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Unbelayvable: A Hairy Rappel

What to do when your hair gets hopelessly stuck in your rappel device.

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Cristian Bortes/Flickr; CC BY 2.0

I was in the middle of a free-hanging rappel this weekend when a chunk of my hair got sucked into my belay device. It hurt like hell, but I was able to rip out the ringlet and keep going. Any more hair, and I would have been really stuck. If that had happened, what could I have done?

Molly S.

Lesson

There’s no nightmare quite like finding yourself a ponytail deep in a Grigri. It might make you feel better to know you’re not the only one to suffer so. In 1994, a woman was rappelling with her hair down, and got so stuck that the local fire department had to come cut her rope to rescue her. And just a few years back, a handful of climbers near Lemon Reservoir, Colorado, had to rally to free a woman whose hair was trapped in her ATC.

Now, getting your hair super stuck in your belay device is embarrassing enough. Having to dangle there while you wait for some dude to rap in and rescue you is a touch harder on the pride. Fortunately, you can free yourself with a few basic self-rescue techniques.

  1. Arrest your rappel. As soon as you feel your hair get caught, stop descending. If you’ve got a backup in place (usually an auto-block or prussik hitch tied below your rappel device), make sure it’s grabbing the rope well enough to stop your progress.
  2. Go Hands-Free. If you’ve got a solid backup hitch, let it take your weight. If you don’t, wrap both strands of the rope around your upper thigh three or four times until the friction of the wraps is enough to take your weight. (It’s old-school, but it’s pretty reliable and easy to do mid-panic.) Then, tie a backup hitch between the leg wraps and your rappel device. Clip yourself to the hitch with a locking carabiner.
  3. Tie an overhead friction hitch. Now that you’ve got use of your hands, grab a loop of nylon webbing or cordelette and tie a Prussik or Kleimheist hitch a few inches above your rappel device. Tighten it until it cinches onto the rope.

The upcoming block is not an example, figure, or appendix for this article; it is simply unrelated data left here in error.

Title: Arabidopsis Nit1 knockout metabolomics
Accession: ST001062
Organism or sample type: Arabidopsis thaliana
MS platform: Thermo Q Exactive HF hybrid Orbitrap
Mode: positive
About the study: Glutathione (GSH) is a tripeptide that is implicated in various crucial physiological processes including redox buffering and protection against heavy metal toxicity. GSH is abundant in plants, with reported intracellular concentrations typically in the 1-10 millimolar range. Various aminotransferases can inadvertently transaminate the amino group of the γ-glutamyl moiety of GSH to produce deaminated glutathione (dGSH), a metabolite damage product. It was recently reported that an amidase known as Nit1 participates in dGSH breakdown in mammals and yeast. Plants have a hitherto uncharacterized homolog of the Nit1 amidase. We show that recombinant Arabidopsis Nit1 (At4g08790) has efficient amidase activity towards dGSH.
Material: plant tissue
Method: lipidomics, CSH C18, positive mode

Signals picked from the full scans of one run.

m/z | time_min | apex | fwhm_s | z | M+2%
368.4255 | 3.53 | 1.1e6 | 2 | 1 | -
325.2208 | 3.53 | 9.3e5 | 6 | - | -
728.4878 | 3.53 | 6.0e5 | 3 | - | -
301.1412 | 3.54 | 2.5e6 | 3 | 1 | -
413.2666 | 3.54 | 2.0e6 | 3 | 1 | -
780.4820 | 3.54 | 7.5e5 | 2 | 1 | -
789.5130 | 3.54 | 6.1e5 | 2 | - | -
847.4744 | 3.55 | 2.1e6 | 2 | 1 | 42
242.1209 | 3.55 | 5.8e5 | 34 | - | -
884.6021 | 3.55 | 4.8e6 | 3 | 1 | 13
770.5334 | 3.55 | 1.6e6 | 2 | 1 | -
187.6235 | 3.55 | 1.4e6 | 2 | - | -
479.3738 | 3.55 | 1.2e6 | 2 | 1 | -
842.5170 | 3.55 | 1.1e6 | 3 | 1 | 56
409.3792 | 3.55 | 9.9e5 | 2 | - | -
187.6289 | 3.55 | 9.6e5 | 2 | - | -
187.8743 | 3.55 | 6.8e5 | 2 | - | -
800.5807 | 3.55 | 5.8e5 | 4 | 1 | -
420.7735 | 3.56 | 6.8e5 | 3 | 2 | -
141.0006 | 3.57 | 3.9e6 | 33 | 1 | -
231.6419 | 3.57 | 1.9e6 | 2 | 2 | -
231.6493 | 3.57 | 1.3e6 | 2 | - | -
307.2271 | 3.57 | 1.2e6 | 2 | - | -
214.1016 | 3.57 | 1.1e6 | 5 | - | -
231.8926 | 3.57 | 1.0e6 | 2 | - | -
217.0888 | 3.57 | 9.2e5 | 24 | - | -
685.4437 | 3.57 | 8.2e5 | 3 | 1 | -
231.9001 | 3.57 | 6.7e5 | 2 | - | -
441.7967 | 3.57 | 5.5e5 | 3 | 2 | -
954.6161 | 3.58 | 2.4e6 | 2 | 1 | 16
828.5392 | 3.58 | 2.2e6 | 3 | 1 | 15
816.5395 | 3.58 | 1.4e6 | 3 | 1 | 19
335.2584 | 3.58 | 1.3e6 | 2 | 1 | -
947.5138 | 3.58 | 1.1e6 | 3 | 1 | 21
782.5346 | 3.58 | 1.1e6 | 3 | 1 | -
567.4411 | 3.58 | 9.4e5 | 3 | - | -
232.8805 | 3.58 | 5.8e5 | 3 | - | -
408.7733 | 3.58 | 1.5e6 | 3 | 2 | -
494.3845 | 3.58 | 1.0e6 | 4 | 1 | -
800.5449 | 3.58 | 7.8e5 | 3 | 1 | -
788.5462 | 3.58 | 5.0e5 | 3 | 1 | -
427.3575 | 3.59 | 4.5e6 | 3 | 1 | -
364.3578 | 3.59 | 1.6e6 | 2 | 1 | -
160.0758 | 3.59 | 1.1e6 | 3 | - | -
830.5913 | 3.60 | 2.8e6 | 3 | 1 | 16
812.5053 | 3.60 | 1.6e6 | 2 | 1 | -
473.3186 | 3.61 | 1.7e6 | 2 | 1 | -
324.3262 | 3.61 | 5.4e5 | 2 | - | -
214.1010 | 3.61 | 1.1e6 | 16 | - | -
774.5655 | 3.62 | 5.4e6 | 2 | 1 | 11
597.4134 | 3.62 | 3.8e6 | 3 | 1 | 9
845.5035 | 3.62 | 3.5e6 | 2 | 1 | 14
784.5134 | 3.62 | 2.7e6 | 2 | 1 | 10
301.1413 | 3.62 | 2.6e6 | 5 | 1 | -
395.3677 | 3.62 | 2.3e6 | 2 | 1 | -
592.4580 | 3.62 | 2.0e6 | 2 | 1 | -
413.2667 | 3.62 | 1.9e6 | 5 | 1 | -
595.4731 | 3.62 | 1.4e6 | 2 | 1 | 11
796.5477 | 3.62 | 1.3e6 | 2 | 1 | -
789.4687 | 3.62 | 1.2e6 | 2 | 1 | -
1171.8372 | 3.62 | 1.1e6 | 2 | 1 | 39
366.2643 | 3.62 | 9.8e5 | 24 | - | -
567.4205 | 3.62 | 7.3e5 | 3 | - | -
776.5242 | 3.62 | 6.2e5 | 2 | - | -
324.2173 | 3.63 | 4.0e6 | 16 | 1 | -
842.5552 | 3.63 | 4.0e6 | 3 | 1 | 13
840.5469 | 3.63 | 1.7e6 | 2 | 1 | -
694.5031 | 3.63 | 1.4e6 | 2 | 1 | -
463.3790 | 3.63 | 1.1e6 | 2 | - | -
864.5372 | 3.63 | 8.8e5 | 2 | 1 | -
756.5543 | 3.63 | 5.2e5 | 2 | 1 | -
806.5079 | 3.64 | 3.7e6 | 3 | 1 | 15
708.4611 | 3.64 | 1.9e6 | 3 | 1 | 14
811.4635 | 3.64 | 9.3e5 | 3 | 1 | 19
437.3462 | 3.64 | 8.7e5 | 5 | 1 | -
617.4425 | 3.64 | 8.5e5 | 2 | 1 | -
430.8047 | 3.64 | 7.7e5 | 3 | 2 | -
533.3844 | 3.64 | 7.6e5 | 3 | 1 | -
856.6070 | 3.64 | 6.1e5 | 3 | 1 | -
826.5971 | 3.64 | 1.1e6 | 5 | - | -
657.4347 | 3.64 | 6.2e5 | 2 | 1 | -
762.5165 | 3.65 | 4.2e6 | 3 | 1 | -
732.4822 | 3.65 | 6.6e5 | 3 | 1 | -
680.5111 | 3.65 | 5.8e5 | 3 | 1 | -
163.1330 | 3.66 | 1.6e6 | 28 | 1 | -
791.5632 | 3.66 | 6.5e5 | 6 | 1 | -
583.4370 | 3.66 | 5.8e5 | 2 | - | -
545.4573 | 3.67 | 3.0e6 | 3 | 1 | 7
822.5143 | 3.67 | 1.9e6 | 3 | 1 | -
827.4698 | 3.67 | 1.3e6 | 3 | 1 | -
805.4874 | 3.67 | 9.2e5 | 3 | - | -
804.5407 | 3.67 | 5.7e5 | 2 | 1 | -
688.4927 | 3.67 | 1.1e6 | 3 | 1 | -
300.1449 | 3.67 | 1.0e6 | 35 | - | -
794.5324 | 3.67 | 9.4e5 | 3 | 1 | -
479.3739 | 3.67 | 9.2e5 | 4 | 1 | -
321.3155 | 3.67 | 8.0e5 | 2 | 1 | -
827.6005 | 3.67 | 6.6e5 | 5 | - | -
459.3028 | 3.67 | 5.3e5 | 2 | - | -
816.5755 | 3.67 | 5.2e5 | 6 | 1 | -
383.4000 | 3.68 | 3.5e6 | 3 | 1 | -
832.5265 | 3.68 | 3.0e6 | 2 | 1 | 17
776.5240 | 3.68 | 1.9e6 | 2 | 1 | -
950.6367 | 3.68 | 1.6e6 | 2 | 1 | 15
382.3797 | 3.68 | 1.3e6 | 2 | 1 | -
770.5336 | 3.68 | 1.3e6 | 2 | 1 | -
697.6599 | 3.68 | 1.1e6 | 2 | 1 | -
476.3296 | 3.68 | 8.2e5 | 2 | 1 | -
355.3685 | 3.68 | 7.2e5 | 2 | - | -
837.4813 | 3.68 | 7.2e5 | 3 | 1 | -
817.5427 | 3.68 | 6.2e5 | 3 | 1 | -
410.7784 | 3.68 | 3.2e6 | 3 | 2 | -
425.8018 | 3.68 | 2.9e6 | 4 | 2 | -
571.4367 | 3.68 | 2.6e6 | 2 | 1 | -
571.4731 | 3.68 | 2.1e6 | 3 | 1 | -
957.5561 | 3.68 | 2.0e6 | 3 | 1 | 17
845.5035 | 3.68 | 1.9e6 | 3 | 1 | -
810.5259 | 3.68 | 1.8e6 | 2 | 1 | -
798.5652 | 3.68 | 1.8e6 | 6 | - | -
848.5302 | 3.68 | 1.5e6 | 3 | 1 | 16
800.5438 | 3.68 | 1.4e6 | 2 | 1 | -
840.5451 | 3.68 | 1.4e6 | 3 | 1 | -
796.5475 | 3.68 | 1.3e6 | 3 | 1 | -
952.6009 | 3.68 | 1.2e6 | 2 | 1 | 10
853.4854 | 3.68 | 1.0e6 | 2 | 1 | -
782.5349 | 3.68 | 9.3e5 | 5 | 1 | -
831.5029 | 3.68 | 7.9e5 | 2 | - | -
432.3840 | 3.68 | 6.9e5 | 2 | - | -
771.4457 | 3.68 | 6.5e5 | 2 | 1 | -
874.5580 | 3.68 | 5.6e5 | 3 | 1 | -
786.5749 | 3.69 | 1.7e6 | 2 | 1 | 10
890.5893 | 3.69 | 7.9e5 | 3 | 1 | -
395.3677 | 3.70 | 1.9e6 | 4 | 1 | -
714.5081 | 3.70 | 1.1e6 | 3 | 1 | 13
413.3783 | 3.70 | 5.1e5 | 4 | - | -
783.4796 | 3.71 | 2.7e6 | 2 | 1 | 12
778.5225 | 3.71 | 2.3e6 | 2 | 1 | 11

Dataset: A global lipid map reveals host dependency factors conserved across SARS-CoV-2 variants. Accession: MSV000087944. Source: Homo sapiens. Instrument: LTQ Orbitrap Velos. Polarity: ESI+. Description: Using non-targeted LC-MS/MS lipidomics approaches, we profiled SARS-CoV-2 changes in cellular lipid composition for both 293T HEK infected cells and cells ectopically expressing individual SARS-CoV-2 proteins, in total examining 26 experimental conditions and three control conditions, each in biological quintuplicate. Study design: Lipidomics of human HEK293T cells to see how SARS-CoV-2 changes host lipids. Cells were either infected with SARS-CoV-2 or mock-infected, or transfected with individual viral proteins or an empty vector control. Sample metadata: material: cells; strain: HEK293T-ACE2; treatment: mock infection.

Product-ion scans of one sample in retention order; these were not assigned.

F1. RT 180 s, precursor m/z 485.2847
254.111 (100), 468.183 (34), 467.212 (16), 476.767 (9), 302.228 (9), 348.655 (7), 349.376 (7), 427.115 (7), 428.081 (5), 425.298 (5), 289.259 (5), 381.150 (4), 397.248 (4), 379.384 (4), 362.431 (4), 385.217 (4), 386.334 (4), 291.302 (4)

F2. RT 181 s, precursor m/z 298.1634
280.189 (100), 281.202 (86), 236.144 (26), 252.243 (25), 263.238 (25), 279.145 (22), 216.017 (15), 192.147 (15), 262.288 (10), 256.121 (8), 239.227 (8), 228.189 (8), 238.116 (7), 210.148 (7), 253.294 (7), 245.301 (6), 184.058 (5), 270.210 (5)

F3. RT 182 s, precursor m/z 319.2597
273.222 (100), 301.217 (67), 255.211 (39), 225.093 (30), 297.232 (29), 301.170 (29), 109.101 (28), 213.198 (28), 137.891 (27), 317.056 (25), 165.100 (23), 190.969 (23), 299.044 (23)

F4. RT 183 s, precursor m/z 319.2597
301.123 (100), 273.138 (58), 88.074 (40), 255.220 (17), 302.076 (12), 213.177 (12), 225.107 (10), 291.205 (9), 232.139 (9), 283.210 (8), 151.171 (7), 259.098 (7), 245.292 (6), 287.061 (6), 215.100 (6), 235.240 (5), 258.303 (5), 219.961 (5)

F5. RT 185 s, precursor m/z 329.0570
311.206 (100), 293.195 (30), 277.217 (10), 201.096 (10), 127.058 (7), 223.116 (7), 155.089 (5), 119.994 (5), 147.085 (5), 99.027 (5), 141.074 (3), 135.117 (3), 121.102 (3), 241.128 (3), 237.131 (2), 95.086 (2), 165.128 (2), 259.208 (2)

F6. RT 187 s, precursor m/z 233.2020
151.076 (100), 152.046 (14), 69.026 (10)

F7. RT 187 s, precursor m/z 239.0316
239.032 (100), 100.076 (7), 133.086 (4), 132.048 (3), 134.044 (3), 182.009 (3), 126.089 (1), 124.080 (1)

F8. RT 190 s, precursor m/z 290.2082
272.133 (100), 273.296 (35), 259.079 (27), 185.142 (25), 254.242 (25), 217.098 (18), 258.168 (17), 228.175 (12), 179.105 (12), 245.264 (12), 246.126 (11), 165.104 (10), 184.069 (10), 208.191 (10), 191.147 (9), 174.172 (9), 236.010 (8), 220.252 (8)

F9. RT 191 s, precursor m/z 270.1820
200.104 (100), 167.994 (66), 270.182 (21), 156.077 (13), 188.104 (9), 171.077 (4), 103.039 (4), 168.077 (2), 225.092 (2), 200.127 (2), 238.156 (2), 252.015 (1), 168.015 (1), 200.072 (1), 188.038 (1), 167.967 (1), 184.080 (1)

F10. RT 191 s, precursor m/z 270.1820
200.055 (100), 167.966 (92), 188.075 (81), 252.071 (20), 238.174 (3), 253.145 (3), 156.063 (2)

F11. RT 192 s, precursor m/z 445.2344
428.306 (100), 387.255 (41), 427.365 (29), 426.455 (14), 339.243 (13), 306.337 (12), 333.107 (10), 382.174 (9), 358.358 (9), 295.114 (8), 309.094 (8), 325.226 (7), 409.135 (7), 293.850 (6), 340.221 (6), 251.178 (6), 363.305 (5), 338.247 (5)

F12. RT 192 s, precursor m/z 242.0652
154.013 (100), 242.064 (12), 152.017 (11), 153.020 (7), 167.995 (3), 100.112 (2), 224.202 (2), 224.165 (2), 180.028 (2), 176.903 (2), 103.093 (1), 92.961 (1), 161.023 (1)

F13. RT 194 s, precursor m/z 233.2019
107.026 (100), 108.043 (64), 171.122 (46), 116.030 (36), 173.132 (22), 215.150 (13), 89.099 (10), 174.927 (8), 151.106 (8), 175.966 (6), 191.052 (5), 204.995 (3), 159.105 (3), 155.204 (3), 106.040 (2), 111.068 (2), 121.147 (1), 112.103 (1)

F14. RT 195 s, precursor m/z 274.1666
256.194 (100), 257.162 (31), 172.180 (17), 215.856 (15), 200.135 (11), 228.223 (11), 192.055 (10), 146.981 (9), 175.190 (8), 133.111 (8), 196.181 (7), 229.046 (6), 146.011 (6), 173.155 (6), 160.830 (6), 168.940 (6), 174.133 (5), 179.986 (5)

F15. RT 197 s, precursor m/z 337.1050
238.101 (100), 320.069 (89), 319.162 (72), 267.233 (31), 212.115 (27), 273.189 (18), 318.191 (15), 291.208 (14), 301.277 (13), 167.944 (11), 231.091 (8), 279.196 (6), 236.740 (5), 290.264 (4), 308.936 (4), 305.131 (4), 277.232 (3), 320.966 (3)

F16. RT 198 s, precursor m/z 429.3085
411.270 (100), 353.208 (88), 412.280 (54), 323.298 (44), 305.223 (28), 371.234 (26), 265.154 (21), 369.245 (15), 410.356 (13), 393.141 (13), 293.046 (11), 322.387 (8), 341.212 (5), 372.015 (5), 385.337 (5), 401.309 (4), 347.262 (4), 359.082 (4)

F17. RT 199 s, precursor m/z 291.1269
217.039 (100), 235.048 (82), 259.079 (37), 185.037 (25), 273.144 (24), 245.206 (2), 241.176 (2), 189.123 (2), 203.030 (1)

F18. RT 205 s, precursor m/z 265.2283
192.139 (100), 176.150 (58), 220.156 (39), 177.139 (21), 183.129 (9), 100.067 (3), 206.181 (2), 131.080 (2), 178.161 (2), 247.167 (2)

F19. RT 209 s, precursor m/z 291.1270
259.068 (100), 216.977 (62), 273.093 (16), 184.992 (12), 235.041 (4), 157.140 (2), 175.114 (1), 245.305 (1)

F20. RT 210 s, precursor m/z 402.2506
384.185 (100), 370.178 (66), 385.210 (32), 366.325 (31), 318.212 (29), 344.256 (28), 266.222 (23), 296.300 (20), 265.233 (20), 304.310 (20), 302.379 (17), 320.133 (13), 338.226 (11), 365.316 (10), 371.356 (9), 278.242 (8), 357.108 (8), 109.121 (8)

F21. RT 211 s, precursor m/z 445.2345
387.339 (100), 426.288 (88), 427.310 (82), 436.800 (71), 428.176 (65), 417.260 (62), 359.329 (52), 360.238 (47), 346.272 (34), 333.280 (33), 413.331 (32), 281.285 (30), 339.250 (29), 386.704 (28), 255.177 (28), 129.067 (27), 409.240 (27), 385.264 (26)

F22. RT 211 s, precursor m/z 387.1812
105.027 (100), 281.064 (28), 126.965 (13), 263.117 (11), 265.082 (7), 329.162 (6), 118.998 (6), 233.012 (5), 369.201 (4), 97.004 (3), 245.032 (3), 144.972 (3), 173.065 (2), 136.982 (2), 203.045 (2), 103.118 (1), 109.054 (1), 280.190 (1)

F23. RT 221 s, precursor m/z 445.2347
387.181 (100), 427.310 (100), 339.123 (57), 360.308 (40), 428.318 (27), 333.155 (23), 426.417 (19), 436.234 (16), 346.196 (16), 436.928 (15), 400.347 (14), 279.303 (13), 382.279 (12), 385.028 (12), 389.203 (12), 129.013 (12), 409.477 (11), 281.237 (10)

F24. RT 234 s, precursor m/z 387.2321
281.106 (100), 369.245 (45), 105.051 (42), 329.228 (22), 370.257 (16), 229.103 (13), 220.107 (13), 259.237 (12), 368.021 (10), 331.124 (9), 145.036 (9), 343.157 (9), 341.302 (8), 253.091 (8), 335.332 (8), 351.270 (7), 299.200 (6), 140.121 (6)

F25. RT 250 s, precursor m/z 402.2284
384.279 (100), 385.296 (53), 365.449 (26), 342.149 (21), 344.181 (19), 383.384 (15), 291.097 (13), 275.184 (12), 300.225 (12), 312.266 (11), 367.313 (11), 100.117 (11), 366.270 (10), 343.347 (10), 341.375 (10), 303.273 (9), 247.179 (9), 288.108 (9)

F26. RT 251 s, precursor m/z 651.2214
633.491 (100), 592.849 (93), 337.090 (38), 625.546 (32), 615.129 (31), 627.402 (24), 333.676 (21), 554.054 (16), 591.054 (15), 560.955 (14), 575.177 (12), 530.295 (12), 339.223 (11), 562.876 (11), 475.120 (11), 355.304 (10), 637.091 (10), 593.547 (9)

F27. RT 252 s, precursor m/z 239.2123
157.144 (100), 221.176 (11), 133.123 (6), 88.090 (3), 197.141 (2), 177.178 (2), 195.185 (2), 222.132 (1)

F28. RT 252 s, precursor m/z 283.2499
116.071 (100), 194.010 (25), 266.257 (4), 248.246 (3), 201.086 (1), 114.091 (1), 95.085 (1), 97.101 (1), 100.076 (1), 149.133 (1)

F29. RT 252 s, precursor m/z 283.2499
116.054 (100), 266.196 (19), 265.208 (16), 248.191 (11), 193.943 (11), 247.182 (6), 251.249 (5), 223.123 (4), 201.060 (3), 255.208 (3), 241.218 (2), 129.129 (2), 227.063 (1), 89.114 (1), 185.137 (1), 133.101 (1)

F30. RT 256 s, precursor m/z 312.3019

4. Create a foot loop. Attach a sling to your overhead friction hitch with a locking carabiner. Put one foot in the sling and stand up to unweight your rappel device. You should then be able to pull your hair free. 
  5. Commit to the new ‘do. If your hair’s hopelessly stuck, you can clip in direct to your two (solid, well-dressed) friction hitches, remove the Gri-Gri, open the device to untangle it, and reload the device to continue rappelling. However, more steps means more risk, and if you’re not feeling confident, chopping that pigtail might be the smarter move.

Never Get Your Hair Caught in Your Belay Device Again

As they say, an ounce of prevention is worth a pound of cure. Next time you rappel, consider extending your rappel device. It’ll put more distance between your head and your device (and it’s way more efficient for multi-pitch rappelling.)

Always back up your rappel with a friction hitch in case you should need to go hands-free, and carry a couple extra slings, some spare carabiners, and a small knife with you for self-rescue situations. Oh, and this should go without saying, but put your hair up. Because in climbing, the only hairdo worth being self-conscious about isn’t a tight bun—it’s the trim your rescuer would administer with a dull pocketknife 50 feet above the deck. 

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